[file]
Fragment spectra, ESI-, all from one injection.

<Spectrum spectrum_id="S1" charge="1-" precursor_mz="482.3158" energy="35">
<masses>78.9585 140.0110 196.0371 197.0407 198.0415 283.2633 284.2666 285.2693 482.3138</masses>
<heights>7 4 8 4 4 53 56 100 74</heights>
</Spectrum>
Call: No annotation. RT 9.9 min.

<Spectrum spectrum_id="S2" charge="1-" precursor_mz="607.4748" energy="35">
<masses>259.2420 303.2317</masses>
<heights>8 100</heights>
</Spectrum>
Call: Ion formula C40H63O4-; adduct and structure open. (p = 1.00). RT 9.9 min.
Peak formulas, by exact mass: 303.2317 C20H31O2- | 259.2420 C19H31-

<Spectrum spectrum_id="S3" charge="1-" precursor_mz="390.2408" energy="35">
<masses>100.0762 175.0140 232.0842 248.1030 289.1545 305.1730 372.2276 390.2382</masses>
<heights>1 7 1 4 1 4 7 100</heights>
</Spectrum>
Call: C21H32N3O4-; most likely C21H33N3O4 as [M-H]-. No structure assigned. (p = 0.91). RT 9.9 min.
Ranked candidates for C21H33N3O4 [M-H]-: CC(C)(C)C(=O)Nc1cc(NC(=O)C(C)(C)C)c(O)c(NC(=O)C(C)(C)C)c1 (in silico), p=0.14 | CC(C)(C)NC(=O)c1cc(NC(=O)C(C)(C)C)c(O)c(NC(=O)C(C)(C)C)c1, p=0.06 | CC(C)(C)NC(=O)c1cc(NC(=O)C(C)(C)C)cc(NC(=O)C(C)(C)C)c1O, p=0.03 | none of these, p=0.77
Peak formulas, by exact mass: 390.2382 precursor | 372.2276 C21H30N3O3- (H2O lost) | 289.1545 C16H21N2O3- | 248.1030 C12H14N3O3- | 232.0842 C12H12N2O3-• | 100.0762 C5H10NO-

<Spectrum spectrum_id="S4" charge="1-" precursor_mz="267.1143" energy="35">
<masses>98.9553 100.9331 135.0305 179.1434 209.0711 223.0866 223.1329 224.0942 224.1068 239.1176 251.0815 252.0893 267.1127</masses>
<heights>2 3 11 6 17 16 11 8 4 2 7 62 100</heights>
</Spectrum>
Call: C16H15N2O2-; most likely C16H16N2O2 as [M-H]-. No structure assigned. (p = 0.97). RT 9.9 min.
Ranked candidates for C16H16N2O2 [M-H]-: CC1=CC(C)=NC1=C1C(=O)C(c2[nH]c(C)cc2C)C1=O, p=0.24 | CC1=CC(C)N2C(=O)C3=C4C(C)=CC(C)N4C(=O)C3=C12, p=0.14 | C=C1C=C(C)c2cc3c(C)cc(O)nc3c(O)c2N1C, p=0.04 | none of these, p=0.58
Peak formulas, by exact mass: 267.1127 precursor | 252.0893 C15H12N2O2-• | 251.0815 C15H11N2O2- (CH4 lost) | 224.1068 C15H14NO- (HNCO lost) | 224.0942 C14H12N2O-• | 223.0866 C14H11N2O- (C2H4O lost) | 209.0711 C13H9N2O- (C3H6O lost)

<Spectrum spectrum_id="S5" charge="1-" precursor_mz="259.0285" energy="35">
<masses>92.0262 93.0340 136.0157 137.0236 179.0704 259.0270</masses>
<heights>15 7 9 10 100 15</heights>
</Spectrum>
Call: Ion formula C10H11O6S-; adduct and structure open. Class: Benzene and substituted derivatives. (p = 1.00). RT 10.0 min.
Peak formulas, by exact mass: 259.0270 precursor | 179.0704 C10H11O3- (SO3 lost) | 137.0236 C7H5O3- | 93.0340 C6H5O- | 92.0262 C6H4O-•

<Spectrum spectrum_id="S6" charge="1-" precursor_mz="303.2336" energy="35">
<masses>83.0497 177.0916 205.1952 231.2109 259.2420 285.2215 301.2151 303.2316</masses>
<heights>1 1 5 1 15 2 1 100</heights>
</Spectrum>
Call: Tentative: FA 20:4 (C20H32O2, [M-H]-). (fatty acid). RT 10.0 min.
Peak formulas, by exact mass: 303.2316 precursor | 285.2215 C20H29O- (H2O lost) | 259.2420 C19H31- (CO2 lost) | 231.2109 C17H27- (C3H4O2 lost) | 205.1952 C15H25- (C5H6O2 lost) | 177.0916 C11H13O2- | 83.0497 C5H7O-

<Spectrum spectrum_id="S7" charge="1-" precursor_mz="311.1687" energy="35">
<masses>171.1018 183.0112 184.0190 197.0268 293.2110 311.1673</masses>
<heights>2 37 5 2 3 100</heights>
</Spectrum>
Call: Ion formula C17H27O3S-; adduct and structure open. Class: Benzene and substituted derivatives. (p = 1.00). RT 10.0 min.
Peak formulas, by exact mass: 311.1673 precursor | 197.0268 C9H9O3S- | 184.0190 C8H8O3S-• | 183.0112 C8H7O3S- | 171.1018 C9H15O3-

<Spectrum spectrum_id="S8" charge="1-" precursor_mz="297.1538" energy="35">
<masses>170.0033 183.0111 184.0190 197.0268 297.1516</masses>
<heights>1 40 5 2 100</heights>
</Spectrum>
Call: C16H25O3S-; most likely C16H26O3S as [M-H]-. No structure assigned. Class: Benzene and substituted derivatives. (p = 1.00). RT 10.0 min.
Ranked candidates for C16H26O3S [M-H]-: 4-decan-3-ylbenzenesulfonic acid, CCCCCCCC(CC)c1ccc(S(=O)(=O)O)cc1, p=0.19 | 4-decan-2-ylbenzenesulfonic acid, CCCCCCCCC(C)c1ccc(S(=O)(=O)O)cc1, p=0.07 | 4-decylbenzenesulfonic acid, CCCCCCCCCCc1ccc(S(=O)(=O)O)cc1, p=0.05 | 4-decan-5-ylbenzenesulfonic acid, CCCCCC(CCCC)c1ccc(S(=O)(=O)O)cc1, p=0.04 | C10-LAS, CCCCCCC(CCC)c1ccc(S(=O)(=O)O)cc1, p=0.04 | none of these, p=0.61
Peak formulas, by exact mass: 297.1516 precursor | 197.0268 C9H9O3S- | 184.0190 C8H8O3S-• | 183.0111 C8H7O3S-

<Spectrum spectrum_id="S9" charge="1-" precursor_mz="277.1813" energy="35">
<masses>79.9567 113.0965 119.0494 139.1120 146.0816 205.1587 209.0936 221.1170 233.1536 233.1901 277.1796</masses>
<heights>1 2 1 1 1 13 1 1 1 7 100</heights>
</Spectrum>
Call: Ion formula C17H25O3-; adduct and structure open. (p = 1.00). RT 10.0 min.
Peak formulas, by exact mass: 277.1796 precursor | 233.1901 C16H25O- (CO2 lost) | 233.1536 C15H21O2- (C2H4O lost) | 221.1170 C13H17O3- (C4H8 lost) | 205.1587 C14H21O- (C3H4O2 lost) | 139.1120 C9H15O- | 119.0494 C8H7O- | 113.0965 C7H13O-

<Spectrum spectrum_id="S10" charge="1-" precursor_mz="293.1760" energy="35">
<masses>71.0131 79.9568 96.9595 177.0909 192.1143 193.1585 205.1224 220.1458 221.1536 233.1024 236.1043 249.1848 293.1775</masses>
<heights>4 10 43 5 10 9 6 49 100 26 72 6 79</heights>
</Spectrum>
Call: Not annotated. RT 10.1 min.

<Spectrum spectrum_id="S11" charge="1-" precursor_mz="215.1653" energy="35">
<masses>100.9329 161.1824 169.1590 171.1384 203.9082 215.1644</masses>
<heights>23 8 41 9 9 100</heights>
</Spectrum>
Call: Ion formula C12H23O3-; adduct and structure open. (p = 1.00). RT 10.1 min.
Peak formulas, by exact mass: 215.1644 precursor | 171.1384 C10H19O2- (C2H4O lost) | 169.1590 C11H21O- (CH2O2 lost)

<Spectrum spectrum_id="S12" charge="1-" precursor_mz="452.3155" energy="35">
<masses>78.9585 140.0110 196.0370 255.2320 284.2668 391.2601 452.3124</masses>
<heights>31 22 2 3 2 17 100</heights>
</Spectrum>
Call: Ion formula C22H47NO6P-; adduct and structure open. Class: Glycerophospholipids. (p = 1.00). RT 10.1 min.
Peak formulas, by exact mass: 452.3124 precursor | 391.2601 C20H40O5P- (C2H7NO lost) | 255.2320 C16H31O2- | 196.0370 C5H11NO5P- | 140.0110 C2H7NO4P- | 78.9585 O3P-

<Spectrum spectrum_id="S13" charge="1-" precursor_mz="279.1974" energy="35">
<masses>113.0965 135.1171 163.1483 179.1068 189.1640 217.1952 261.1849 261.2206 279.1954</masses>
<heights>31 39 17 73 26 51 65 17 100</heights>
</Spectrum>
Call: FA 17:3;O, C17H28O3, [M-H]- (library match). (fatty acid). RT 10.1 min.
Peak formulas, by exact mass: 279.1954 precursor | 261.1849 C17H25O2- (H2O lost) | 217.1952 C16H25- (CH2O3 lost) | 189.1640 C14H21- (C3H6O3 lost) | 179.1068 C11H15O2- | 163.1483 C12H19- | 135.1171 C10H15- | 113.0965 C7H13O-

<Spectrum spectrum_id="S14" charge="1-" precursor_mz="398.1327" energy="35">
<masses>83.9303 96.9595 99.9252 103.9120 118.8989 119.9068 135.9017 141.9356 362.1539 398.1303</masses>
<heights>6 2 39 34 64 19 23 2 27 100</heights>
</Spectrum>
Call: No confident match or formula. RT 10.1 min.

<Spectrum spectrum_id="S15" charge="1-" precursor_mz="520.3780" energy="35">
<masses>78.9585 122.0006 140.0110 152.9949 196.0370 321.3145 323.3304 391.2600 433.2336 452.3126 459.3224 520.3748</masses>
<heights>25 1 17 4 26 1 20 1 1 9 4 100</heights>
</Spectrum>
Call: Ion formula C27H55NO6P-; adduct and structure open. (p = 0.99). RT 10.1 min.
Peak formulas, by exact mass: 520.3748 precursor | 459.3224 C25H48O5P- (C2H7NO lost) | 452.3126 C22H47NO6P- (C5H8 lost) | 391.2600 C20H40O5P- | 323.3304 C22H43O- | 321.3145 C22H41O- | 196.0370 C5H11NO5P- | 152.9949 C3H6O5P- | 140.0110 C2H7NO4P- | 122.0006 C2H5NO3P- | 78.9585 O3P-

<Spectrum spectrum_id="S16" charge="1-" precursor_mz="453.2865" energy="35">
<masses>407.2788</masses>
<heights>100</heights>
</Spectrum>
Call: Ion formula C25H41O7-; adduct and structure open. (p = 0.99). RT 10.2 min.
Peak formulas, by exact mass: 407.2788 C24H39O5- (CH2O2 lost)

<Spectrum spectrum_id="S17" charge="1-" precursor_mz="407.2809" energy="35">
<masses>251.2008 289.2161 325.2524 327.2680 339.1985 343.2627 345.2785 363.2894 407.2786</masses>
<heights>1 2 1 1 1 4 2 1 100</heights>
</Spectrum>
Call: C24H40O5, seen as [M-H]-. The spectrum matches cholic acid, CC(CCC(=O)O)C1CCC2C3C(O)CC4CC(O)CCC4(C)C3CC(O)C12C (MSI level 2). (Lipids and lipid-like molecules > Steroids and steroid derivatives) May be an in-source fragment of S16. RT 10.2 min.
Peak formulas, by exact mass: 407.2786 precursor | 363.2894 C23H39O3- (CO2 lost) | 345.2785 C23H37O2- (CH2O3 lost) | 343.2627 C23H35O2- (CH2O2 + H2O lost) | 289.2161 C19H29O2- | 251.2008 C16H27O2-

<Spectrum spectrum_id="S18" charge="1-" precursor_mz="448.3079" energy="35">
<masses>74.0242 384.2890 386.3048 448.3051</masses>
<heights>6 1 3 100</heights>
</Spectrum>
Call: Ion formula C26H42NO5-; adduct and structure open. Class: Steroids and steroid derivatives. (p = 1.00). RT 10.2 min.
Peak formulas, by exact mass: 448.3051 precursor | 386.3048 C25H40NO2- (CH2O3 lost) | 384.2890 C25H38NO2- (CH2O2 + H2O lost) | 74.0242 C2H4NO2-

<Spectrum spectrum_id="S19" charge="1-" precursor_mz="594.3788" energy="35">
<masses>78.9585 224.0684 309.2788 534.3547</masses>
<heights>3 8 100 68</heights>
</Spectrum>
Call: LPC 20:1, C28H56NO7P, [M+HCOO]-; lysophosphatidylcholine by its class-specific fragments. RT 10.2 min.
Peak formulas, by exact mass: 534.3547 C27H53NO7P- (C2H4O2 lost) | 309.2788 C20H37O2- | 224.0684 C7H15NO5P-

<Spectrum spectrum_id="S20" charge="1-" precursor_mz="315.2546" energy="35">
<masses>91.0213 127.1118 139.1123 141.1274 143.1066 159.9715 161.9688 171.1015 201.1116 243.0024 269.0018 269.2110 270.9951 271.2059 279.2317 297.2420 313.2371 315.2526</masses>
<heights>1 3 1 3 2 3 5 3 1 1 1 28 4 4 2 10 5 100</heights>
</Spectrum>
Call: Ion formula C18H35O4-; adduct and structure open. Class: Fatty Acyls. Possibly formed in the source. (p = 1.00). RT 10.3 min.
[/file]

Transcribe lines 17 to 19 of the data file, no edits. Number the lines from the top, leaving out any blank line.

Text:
Call: C21H32N3O4-; most likely C21H33N3O4 as [M-H]-. No structure assigned. (p = 0.91). RT 9.9 min.
Ranked candidates for C21H33N3O4 [M-H]-: CC(C)(C)C(=O)Nc1cc(NC(=O)C(C)(C)C)c(O)c(NC(=O)C(C)(C)C)c1 (in silico), p=0.14 | CC(C)(C)NC(=O)c1cc(NC(=O)C(C)(C)C)c(O)c(NC(=O)C(C)(C)C)c1, p=0.06 | CC(C)(C)NC(=O)c1cc(NC(=O)C(C)(C)C)cc(NC(=O)C(C)(C)C)c1O, p=0.03 | none of these, p=0.77
Peak formulas, by exact mass: 390.2382 precursor | 372.2276 C21H30N3O3- (H2O lost) | 289.1545 C16H21N2O3- | 248.1030 C12H14N3O3- | 232.0842 C12H12N2O3-• | 100.0762 C5H10NO-